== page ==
Related Articles

# Java Program to Compute GCD

• Last Updated : 26 Nov, 2020

GCD (Greatest Common Divisor) of two given numbers A and B is the highest number that can divide both A and B completely, i.e., leaving remainder 0 in each case. GCD is also called HCF(Highest Common Factor). There are various approaches to find the GCD of two given numbers.

Approaches:

The GCD of the given two numbers A and B can be calculated using different approaches.

1. General method
2. Euclidean algorithm (by repeated subtraction)
3. Euclidean algorithm (by repeated division)

Examples:

```Input: 20, 30
Output: GCD(20, 30) = 10
Explanation: 10 is the highest integer which divides both 20 and 30 leaving 0 remainder

Input: 36, 37
Output: GCD(36, 37) = 1
Explanation: 36 and 37 don't have any factors in common except 1. So, 1 is the gcd of 36 and 37```

Note: gcd(A, B) = 1 if A, B are co-primes.

General Approach:

In the general approach of computing GCD, we actually implement the definition of GCD.

• First, find out all the factors of A and B individually.
• Then list out those factors which are common for both A and B.
• The highest of those common factors is the GCD of A and B.

Example:

```A = 20, B = 30
Factors of A : (1, 2, 4, 5, 10, 20)
Factors of B : (1, 2, 3, 5, 6, 10, 15, 30)
Common factors of A and B : (1, 2, 5, 10)
Highest of the Common factors (GCD) = 10```

It is clear that the GCD of 20 and 30 can’t be greater than 20. So we have to check for the numbers within the range 1 and 20. Also, we need the greatest of the divisors. So, iterate from backward to reduce computation time.

## Java

 `// Java program to compute GCD of``// two numbers using general``// approach``import` `java.io.*;` `class` `GFG {` `    ``// gcd() method, returns the GCD of a and b``    ``static` `int` `gcd(``int` `a, ``int` `b)``    ``{``        ``// stores minimum(a, b)``        ``int` `i;``        ``if` `(a < b)``            ``i = a;``        ``else``            ``i = b;` `        ``// take a loop iterating through smaller number to 1``        ``for` `(i = i; i > ``1``; i--) {` `            ``// check if the current value of i divides both``            ``// numbers with remainder 0 if yes, then i is``            ``// the GCD of a and b``            ``if` `(a % i == ``0` `&& b % i == ``0``)``                ``return` `i;``        ``}` `        ``// if there are no common factors for a and b other``        ``// than 1, then GCD of a and b is 1``        ``return` `1``;``    ``}``    ``// Driver method``    ``public` `static` `void` `main(String[] args)``    ``{``        ``int` `a = ``30``, b = ``20``;` `        ``// calling gcd() method over``        ``// the integers 30 and 20``        ``System.out.println(``"GCD = "` `+ gcd(b, a));``    ``}``}`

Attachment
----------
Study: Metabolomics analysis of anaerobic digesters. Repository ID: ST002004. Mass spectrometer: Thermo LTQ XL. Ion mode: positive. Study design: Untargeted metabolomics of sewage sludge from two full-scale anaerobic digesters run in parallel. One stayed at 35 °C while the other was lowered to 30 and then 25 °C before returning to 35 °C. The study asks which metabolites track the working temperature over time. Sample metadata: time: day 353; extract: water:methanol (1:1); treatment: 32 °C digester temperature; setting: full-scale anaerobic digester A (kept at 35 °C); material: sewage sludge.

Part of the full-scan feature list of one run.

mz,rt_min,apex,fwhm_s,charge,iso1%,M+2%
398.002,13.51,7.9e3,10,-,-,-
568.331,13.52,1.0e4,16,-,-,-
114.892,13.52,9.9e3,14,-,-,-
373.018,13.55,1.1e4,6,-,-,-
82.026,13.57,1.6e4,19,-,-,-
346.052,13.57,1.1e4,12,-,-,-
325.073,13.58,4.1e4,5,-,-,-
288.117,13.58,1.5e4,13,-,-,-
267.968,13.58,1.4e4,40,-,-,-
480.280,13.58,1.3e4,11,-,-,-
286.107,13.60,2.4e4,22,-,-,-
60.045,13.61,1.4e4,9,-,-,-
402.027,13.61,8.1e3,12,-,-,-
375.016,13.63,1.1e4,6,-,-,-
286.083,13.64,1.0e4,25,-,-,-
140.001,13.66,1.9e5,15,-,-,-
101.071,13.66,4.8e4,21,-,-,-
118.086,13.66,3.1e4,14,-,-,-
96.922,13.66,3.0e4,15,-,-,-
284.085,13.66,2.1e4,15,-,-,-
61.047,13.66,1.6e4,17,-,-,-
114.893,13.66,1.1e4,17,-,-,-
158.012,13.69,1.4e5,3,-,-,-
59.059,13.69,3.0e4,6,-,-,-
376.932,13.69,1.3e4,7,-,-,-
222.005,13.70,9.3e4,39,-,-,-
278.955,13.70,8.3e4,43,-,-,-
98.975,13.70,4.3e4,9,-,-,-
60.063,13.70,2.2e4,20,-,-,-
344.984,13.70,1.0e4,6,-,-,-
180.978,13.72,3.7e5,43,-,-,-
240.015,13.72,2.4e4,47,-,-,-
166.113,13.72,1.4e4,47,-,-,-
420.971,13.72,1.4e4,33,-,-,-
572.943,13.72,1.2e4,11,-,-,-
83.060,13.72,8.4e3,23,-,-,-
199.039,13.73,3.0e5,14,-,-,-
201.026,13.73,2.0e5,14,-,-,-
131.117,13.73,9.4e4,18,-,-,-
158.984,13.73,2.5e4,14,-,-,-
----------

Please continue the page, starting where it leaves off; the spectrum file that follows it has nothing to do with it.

Output
`GCD = 10`

Euclidean algorithm (repeated subtraction):

This approach is based on the principle that the GCD of two numbers A and B will be the same even if we replace the larger number with the difference between A and B. In this approach, we perform GCD operation on A and B repeatedly by replacing A with B and B with the difference(A, B) as long as the difference is greater than 0.